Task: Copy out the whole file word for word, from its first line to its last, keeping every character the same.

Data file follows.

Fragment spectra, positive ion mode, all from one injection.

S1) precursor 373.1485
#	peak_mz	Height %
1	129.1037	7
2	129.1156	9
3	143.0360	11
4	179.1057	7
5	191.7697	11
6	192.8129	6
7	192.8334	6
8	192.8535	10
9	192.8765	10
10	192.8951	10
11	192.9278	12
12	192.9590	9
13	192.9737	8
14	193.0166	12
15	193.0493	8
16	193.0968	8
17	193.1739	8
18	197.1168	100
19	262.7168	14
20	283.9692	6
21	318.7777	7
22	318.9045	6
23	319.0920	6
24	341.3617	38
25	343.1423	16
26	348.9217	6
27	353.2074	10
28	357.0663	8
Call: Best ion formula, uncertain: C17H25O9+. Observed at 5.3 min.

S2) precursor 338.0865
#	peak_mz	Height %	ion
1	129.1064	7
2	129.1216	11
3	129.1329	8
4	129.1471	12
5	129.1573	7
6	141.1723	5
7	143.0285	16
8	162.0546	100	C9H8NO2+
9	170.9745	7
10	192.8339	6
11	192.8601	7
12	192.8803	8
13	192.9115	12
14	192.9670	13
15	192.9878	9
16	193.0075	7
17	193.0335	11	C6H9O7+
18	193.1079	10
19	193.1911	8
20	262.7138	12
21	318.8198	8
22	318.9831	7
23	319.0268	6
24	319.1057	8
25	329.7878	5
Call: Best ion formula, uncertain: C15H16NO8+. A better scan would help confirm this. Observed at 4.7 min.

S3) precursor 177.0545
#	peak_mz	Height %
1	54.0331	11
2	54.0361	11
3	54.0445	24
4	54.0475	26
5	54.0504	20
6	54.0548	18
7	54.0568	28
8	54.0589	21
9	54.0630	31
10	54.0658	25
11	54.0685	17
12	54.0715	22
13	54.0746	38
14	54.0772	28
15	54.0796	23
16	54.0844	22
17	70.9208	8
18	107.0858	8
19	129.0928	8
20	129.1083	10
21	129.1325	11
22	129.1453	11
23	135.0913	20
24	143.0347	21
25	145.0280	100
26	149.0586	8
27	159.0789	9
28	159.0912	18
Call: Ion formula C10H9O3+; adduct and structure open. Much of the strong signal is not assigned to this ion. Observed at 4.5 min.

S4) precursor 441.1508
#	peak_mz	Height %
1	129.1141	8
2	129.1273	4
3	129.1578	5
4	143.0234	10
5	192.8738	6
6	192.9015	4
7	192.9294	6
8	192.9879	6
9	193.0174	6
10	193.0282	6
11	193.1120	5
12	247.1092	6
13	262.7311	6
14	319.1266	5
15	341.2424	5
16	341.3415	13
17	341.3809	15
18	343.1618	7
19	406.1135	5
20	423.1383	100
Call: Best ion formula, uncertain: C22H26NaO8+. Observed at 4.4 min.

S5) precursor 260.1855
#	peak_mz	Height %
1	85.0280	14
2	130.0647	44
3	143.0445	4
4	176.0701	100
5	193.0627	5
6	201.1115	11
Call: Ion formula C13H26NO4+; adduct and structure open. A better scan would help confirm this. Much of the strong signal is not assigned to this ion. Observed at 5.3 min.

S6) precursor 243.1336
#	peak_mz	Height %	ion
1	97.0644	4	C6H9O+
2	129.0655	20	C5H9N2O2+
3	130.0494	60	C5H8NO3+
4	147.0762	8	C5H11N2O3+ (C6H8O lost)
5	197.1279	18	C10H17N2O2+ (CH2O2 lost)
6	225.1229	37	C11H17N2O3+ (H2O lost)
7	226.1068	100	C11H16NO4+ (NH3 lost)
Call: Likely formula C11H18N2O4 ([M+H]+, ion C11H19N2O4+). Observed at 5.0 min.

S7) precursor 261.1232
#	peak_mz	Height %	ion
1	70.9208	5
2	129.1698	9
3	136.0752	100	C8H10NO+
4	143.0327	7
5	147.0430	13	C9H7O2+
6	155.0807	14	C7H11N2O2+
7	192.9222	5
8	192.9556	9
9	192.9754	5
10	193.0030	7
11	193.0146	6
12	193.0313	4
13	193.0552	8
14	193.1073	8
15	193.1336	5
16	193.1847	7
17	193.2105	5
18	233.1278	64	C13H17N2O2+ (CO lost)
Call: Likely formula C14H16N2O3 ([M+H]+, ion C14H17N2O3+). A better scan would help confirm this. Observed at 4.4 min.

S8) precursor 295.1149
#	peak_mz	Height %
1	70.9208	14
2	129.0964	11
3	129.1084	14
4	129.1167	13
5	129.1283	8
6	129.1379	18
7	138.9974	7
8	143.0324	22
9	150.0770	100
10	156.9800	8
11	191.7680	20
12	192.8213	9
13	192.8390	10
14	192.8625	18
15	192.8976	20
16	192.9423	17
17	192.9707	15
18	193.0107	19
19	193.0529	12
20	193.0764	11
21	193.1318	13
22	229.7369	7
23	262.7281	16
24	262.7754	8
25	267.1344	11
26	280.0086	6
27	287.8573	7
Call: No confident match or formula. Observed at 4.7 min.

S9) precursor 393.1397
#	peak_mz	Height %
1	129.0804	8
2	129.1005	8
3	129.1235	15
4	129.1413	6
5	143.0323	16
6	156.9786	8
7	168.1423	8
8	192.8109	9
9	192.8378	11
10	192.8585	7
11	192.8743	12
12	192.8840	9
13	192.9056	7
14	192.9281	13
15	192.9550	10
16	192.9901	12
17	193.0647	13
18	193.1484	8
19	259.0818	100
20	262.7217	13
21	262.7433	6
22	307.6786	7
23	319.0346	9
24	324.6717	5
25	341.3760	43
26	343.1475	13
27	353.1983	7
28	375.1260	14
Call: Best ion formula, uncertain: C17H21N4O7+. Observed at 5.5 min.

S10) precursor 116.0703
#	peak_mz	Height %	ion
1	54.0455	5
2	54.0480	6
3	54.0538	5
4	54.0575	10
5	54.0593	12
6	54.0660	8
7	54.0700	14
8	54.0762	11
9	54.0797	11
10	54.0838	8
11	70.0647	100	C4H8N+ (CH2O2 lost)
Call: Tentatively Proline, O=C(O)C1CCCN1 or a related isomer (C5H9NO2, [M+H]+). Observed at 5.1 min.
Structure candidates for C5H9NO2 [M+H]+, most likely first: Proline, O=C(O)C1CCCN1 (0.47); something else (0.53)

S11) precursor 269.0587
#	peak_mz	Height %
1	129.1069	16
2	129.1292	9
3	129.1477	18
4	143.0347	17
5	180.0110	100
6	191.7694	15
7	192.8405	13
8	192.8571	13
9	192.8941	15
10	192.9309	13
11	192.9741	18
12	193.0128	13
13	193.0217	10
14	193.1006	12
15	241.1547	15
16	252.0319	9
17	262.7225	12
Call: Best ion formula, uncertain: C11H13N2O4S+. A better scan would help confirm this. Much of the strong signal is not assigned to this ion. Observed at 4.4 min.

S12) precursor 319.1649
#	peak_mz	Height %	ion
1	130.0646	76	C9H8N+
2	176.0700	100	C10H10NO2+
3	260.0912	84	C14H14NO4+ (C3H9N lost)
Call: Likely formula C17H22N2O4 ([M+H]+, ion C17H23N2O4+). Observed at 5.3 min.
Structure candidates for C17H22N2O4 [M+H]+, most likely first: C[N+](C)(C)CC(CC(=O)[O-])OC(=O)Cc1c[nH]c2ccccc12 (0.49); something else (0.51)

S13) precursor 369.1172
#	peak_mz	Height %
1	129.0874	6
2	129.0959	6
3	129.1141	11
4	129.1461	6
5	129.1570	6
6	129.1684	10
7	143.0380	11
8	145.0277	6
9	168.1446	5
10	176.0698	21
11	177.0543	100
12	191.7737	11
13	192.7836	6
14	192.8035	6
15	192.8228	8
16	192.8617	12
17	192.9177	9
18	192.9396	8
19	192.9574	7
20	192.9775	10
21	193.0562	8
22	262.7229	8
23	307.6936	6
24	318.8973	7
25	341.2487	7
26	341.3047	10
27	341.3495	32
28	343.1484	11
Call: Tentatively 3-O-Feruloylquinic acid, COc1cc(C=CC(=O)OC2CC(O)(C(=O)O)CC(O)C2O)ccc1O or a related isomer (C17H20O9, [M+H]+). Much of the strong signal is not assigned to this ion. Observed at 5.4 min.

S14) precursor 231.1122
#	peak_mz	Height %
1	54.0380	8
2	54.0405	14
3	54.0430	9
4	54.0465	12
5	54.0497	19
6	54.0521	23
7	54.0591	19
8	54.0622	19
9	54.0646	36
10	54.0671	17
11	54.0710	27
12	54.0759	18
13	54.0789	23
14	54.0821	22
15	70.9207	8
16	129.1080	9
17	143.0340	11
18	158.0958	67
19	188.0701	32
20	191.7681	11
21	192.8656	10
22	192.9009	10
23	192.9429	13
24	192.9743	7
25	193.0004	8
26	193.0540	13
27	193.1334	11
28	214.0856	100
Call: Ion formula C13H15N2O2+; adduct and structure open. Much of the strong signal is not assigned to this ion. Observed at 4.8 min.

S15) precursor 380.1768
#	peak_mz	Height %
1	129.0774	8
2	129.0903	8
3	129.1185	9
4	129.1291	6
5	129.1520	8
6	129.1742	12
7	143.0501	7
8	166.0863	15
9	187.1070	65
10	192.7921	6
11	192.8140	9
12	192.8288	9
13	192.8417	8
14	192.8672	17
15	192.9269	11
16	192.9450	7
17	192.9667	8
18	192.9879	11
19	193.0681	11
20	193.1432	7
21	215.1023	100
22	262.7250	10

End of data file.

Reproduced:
Fragment spectra, positive ion mode, all from one injection.

S1) precursor 373.1485
#	peak_mz	Height %
1	129.1037	7
2	129.1156	9
3	143.0360	11
4	179.1057	7
5	191.7697	11
6	192.8129	6
7	192.8334	6
8	192.8535	10
9	192.8765	10
10	192.8951	10
11	192.9278	12
12	192.9590	9
13	192.9737	8
14	193.0166	12
15	193.0493	8
16	193.0968	8
17	193.1739	8
18	197.1168	100
19	262.7168	14
20	283.9692	6
21	318.7777	7
22	318.9045	6
23	319.0920	6
24	341.3617	38
25	343.1423	16
26	348.9217	6
27	353.2074	10
28	357.0663	8
Call: Best ion formula, uncertain: C17H25O9+. Observed at 5.3 min.

S2) precursor 338.0865
#	peak_mz	Height %	ion
1	129.1064	7
2	129.1216	11
3	129.1329	8
4	129.1471	12
5	129.1573	7
6	141.1723	5
7	143.0285	16
8	162.0546	100	C9H8NO2+
9	170.9745	7
10	192.8339	6
11	192.8601	7
12	192.8803	8
13	192.9115	12
14	192.9670	13
15	192.9878	9
16	193.0075	7
17	193.0335	11	C6H9O7+
18	193.1079	10
19	193.1911	8
20	262.7138	12
21	318.8198	8
22	318.9831	7
23	319.0268	6
24	319.1057	8
25	329.7878	5
Call: Best ion formula, uncertain: C15H16NO8+. A better scan would help confirm this. Observed at 4.7 min.

S3) precursor 177.0545
#	peak_mz	Height %
1	54.0331	11
2	54.0361	11
3	54.0445	24
4	54.0475	26
5	54.0504	20
6	54.0548	18
7	54.0568	28
8	54.0589	21
9	54.0630	31
10	54.0658	25
11	54.0685	17
12	54.0715	22
13	54.0746	38
14	54.0772	28
15	54.0796	23
16	54.0844	22
17	70.9208	8
18	107.0858	8
19	129.0928	8
20	129.1083	10
21	129.1325	11
22	129.1453	11
23	135.0913	20
24	143.0347	21
25	145.0280	100
26	149.0586	8
27	159.0789	9
28	159.0912	18
Call: Ion formula C10H9O3+; adduct and structure open. Much of the strong signal is not assigned to this ion. Observed at 4.5 min.

S4) precursor 441.1508
#	peak_mz	Height %
1	129.1141	8
2	129.1273	4
3	129.1578	5
4	143.0234	10
5	192.8738	6
6	192.9015	4
7	192.9294	6
8	192.9879	6
9	193.0174	6
10	193.0282	6
11	193.1120	5
12	247.1092	6
13	262.7311	6
14	319.1266	5
15	341.2424	5
16	341.3415	13
17	341.3809	15
18	343.1618	7
19	406.1135	5
20	423.1383	100
Call: Best ion formula, uncertain: C22H26NaO8+. Observed at 4.4 min.

S5) precursor 260.1855
#	peak_mz	Height %
1	85.0280	14
2	130.0647	44
3	143.0445	4
4	176.0701	100
5	193.0627	5
6	201.1115	11
Call: Ion formula C13H26NO4+; adduct and structure open. A better scan would help confirm this. Much of the strong signal is not assigned to this ion. Observed at 5.3 min.

S6) precursor 243.1336
#	peak_mz	Height %	ion
1	97.0644	4	C6H9O+
2	129.0655	20	C5H9N2O2+
3	130.0494	60	C5H8NO3+
4	147.0762	8	C5H11N2O3+ (C6H8O lost)
5	197.1279	18	C10H17N2O2+ (CH2O2 lost)
6	225.1229	37	C11H17N2O3+ (H2O lost)
7	226.1068	100	C11H16NO4+ (NH3 lost)
Call: Likely formula C11H18N2O4 ([M+H]+, ion C11H19N2O4+). Observed at 5.0 min.

S7) precursor 261.1232
#	peak_mz	Height %	ion
1	70.9208	5
2	129.1698	9
3	136.0752	100	C8H10NO+
4	143.0327	7
5	147.0430	13	C9H7O2+
6	155.0807	14	C7H11N2O2+
7	192.9222	5
8	192.9556	9
9	192.9754	5
10	193.0030	7
11	193.0146	6
12	193.0313	4
13	193.0552	8
14	193.1073	8
15	193.1336	5
16	193.1847	7
17	193.2105	5
18	233.1278	64	C13H17N2O2+ (CO lost)
Call: Likely formula C14H16N2O3 ([M+H]+, ion C14H17N2O3+). A better scan would help confirm this. Observed at 4.4 min.

S8) precursor 295.1149
#	peak_mz	Height %
1	70.9208	14
2	129.0964	11
3	129.1084	14
4	129.1167	13
5	129.1283	8
6	129.1379	18
7	138.9974	7
8	143.0324	22
9	150.0770	100
10	156.9800	8
11	191.7680	20
12	192.8213	9
13	192.8390	10
14	192.8625	18
15	192.8976	20
16	192.9423	17
17	192.9707	15
18	193.0107	19
19	193.0529	12
20	193.0764	11
21	193.1318	13
22	229.7369	7
23	262.7281	16
24	262.7754	8
25	267.1344	11
26	280.0086	6
27	287.8573	7
Call: No confident match or formula. Observed at 4.7 min.

S9) precursor 393.1397
#	peak_mz	Height %
1	129.0804	8
2	129.1005	8
3	129.1235	15
4	129.1413	6
5	143.0323	16
6	156.9786	8
7	168.1423	8
8	192.8109	9
9	192.8378	11
10	192.8585	7
11	192.8743	12
12	192.8840	9
13	192.9056	7
14	192.9281	13
15	192.9550	10
16	192.9901	12
17	193.0647	13
18	193.1484	8
19	259.0818	100
20	262.7217	13
21	262.7433	6
22	307.6786	7
23	319.0346	9
24	324.6717	5
25	341.3760	43
26	343.1475	13
27	353.1983	7
28	375.1260	14
Call: Best ion formula, uncertain: C17H21N4O7+. Observed at 5.5 min.

S10) precursor 116.0703
#	peak_mz	Height %	ion
1	54.0455	5
2	54.0480	6
3	54.0538	5
4	54.0575	10
5	54.0593	12
6	54.0660	8
7	54.0700	14
8	54.0762	11
9	54.0797	11
10	54.0838	8
11	70.0647	100	C4H8N+ (CH2O2 lost)
Call: Tentatively Proline, O=C(O)C1CCCN1 or a related isomer (C5H9NO2, [M+H]+). Observed at 5.1 min.
Structure candidates for C5H9NO2 [M+H]+, most likely first: Proline, O=C(O)C1CCCN1 (0.47); something else (0.53)

S11) precursor 269.0587
#	peak_mz	Height %
1	129.1069	16
2	129.1292	9
3	129.1477	18
4	143.0347	17
5	180.0110	100
6	191.7694	15
7	192.8405	13
8	192.8571	13
9	192.8941	15
10	192.9309	13
11	192.9741	18
12	193.0128	13
13	193.0217	10
14	193.1006	12
15	241.1547	15
16	252.0319	9
17	262.7225	12
Call: Best ion formula, uncertain: C11H13N2O4S+. A better scan would help confirm this. Much of the strong signal is not assigned to this ion. Observed at 4.4 min.

S12) precursor 319.1649
#	peak_mz	Height %	ion
1	130.0646	76	C9H8N+
2	176.0700	100	C10H10NO2+
3	260.0912	84	C14H14NO4+ (C3H9N lost)
Call: Likely formula C17H22N2O4 ([M+H]+, ion C17H23N2O4+). Observed at 5.3 min.
Structure candidates for C17H22N2O4 [M+H]+, most likely first: C[N+](C)(C)CC(CC(=O)[O-])OC(=O)Cc1c[nH]c2ccccc12 (0.49); something else (0.51)

S13) precursor 369.1172
#	peak_mz	Height %
1	129.0874	6
2	129.0959	6
3	129.1141	11
4	129.1461	6
5	129.1570	6
6	129.1684	10
7	143.0380	11
8	145.0277	6
9	168.1446	5
10	176.0698	21
11	177.0543	100
12	191.7737	11
13	192.7836	6
14	192.8035	6
15	192.8228	8
16	192.8617	12
17	192.9177	9
18	192.9396	8
19	192.9574	7
20	192.9775	10
21	193.0562	8
22	262.7229	8
23	307.6936	6
24	318.8973	7
25	341.2487	7
26	341.3047	10
27	341.3495	32
28	343.1484	11
Call: Tentatively 3-O-Feruloylquinic acid, COc1cc(C=CC(=O)OC2CC(O)(C(=O)O)CC(O)C2O)ccc1O or a related isomer (C17H20O9, [M+H]+). Much of the strong signal is not assigned to this ion. Observed at 5.4 min.

S14) precursor 231.1122
#	peak_mz	Height %
1	54.0380	8
2	54.0405	14
3	54.0430	9
4	54.0465	12
5	54.0497	19
6	54.0521	23
7	54.0591	19
8	54.0622	19
9	54.0646	36
10	54.0671	17
11	54.0710	27
12	54.0759	18
13	54.0789	23
14	54.0821	22
15	70.9207	8
16	129.1080	9
17	143.0340	11
18	158.0958	67
19	188.0701	32
20	191.7681	11
21	192.8656	10
22	192.9009	10
23	192.9429	13
24	192.9743	7
25	193.0004	8
26	193.0540	13
27	193.1334	11
28	214.0856	100
Call: Ion formula C13H15N2O2+; adduct and structure open. Much of the strong signal is not assigned to this ion. Observed at 4.8 min.

S15) precursor 380.1768
#	peak_mz	Height %
1	129.0774	8
2	129.0903	8
3	129.1185	9
4	129.1291	6
5	129.1520	8
6	129.1742	12
7	143.0501	7
8	166.0863	15
9	187.1070	65
10	192.7921	6
11	192.8140	9
12	192.8288	9
13	192.8417	8
14	192.8672	17
15	192.9269	11
16	192.9450	7
17	192.9667	8
18	192.9879	11
19	193.0681	11
20	193.1432	7
21	215.1023	100
22	262.7250	10